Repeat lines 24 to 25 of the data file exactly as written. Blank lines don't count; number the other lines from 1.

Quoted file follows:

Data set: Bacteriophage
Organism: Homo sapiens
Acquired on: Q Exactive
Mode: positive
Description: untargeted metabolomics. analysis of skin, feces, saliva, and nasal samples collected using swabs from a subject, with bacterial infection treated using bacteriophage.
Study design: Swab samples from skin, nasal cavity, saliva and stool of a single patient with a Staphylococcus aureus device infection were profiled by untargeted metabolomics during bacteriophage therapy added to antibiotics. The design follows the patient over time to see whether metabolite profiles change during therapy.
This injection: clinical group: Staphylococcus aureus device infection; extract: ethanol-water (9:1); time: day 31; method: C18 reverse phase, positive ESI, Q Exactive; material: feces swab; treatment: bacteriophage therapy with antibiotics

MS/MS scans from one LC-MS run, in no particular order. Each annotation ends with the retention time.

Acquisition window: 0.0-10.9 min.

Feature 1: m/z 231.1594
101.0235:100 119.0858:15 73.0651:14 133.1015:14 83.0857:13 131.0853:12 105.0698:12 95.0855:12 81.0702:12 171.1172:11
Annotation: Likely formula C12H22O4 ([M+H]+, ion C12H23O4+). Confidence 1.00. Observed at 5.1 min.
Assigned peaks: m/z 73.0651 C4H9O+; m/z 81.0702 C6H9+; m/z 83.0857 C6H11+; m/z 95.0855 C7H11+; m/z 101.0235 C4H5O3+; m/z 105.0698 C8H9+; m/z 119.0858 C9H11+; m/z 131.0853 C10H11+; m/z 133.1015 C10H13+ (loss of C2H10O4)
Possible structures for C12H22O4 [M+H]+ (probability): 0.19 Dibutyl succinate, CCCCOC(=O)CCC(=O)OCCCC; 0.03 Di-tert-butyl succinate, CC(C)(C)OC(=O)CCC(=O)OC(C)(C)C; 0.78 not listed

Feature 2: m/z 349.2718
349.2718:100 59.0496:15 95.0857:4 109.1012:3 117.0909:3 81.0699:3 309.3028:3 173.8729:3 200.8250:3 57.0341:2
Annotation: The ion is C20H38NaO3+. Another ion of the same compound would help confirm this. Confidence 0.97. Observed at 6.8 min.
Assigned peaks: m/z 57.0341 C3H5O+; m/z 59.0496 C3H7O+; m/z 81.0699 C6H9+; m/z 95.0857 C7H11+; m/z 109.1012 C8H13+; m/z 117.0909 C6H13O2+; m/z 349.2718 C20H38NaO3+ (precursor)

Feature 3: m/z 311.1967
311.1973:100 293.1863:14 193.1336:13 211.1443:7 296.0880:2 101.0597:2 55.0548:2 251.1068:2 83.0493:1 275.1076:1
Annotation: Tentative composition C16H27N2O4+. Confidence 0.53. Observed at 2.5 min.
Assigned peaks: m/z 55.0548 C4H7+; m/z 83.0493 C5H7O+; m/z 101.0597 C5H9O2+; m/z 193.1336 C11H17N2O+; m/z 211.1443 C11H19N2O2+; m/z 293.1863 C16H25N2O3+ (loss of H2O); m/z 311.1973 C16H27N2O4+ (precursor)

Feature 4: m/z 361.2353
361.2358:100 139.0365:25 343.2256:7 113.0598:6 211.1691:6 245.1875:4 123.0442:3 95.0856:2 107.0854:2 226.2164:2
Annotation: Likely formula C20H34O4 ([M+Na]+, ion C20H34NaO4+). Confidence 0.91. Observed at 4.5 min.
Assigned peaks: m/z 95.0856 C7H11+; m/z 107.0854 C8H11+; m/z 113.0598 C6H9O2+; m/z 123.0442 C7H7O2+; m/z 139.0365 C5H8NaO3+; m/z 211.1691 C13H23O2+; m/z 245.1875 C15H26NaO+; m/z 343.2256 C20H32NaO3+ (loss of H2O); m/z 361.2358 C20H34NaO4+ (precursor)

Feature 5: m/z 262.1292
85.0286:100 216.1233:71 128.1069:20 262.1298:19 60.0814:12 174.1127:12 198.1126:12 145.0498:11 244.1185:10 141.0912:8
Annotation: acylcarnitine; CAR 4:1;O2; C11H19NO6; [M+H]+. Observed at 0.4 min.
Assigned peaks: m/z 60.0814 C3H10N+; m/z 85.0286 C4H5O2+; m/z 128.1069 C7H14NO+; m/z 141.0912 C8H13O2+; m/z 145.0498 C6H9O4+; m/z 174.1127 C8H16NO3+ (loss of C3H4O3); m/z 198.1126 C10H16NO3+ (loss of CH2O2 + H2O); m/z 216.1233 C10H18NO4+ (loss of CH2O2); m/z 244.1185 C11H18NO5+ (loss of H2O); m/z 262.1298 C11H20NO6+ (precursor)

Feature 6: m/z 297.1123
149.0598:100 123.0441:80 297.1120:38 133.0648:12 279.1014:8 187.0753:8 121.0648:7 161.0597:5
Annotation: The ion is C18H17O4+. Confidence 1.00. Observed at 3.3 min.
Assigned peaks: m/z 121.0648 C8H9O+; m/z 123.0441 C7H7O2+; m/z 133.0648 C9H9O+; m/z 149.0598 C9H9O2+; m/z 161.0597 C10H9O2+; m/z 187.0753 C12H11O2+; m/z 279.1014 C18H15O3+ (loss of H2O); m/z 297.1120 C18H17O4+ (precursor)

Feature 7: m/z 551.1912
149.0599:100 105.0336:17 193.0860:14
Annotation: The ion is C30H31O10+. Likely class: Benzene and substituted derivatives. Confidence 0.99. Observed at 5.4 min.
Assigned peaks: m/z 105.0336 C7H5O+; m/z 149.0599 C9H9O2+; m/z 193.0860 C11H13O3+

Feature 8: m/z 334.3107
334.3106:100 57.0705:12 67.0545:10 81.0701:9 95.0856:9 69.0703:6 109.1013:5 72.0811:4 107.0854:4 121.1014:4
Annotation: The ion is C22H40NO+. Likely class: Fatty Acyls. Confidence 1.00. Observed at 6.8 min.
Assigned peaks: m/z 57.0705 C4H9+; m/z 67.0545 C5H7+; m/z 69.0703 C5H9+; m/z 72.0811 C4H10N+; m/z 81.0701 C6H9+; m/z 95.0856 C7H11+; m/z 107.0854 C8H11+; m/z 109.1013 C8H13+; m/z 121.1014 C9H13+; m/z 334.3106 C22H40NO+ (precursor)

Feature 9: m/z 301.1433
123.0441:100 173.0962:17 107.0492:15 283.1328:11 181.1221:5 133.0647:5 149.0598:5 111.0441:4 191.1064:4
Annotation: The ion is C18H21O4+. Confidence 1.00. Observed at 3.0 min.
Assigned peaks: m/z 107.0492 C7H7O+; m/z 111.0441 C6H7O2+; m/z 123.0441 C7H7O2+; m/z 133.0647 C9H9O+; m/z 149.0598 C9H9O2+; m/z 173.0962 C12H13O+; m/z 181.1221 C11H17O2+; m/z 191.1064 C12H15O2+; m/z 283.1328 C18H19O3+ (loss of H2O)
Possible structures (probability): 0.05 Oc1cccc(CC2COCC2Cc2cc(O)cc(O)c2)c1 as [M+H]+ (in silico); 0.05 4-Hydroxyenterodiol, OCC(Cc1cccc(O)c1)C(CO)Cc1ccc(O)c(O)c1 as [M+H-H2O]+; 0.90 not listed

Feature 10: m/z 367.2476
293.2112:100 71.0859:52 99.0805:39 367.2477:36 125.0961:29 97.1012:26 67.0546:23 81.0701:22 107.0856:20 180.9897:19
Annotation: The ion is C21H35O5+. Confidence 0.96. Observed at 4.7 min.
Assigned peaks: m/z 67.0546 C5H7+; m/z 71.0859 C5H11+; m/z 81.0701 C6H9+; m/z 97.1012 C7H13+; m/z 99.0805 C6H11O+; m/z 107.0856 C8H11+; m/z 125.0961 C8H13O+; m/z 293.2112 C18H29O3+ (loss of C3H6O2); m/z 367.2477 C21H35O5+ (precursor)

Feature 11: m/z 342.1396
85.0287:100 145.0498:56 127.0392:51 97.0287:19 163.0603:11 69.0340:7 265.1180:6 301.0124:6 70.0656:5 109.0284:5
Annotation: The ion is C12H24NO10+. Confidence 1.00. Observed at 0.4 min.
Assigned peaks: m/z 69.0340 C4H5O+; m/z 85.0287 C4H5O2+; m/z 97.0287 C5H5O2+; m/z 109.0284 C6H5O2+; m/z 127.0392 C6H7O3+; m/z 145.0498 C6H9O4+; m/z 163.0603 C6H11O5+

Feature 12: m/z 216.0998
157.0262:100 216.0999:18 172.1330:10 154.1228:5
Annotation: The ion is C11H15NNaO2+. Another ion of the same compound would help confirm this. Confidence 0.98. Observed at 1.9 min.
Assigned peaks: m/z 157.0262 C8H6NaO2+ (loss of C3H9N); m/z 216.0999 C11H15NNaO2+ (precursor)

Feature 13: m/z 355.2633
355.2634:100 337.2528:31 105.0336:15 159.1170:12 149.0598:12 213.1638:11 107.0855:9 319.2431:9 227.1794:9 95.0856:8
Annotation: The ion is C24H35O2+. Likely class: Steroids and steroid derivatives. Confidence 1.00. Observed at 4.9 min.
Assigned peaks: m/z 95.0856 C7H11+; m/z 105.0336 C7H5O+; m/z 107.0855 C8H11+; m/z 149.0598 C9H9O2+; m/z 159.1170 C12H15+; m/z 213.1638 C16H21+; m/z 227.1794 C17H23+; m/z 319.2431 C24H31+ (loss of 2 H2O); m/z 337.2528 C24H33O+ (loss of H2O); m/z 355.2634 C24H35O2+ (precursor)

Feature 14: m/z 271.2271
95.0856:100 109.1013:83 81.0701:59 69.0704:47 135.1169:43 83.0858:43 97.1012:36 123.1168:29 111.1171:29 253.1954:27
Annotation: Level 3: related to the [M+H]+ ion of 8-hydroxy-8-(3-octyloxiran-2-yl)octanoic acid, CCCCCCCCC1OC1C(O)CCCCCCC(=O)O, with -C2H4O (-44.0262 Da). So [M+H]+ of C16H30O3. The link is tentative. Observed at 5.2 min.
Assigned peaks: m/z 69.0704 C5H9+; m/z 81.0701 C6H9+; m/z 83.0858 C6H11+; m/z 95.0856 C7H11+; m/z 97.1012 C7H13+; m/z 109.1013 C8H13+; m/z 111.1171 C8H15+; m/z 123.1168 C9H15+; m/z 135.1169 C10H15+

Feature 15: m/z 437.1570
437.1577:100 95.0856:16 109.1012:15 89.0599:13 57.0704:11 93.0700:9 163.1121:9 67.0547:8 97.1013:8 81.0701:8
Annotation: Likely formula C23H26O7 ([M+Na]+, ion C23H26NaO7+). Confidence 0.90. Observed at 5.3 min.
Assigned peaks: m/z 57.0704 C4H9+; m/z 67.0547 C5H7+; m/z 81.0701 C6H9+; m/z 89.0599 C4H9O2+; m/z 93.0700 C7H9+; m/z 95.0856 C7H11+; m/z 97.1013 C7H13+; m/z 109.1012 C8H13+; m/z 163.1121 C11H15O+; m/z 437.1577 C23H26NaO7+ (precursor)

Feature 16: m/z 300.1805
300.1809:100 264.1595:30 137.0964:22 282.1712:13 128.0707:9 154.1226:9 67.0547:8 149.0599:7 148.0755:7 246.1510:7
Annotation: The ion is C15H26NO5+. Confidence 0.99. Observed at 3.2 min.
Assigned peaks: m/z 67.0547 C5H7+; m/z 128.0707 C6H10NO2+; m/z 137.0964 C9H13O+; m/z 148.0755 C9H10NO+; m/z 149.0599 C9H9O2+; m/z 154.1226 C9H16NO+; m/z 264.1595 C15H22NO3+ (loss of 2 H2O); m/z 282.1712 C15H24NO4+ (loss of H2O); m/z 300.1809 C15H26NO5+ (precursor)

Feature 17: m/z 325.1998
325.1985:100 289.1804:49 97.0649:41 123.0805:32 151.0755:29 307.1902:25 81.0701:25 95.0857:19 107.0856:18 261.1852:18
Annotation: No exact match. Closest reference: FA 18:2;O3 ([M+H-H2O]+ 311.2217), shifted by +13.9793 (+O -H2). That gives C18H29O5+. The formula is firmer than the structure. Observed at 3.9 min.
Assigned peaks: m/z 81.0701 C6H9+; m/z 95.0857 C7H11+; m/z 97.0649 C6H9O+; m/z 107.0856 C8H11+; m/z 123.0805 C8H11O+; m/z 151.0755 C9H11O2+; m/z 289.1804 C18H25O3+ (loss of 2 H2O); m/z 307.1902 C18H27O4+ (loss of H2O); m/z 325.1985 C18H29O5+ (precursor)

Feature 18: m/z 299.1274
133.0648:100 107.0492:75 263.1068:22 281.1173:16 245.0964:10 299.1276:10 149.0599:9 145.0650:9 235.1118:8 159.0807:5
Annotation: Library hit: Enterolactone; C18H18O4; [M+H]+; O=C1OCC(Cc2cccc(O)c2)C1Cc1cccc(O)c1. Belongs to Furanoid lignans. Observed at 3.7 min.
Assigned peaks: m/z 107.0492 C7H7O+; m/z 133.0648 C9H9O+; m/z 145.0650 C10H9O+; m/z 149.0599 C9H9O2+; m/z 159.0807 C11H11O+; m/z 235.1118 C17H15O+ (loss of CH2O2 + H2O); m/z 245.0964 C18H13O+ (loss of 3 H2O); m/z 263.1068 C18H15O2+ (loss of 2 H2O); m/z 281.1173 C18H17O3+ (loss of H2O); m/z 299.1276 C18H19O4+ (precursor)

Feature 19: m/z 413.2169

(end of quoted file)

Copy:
361.2358:100 139.0365:25 343.2256:7 113.0598:6 211.1691:6 245.1875:4 123.0442:3 95.0856:2 107.0854:2 226.2164:2
Annotation: Likely formula C20H34O4 ([M+Na]+, ion C20H34NaO4+). Confidence 0.91. Observed at 4.5 min.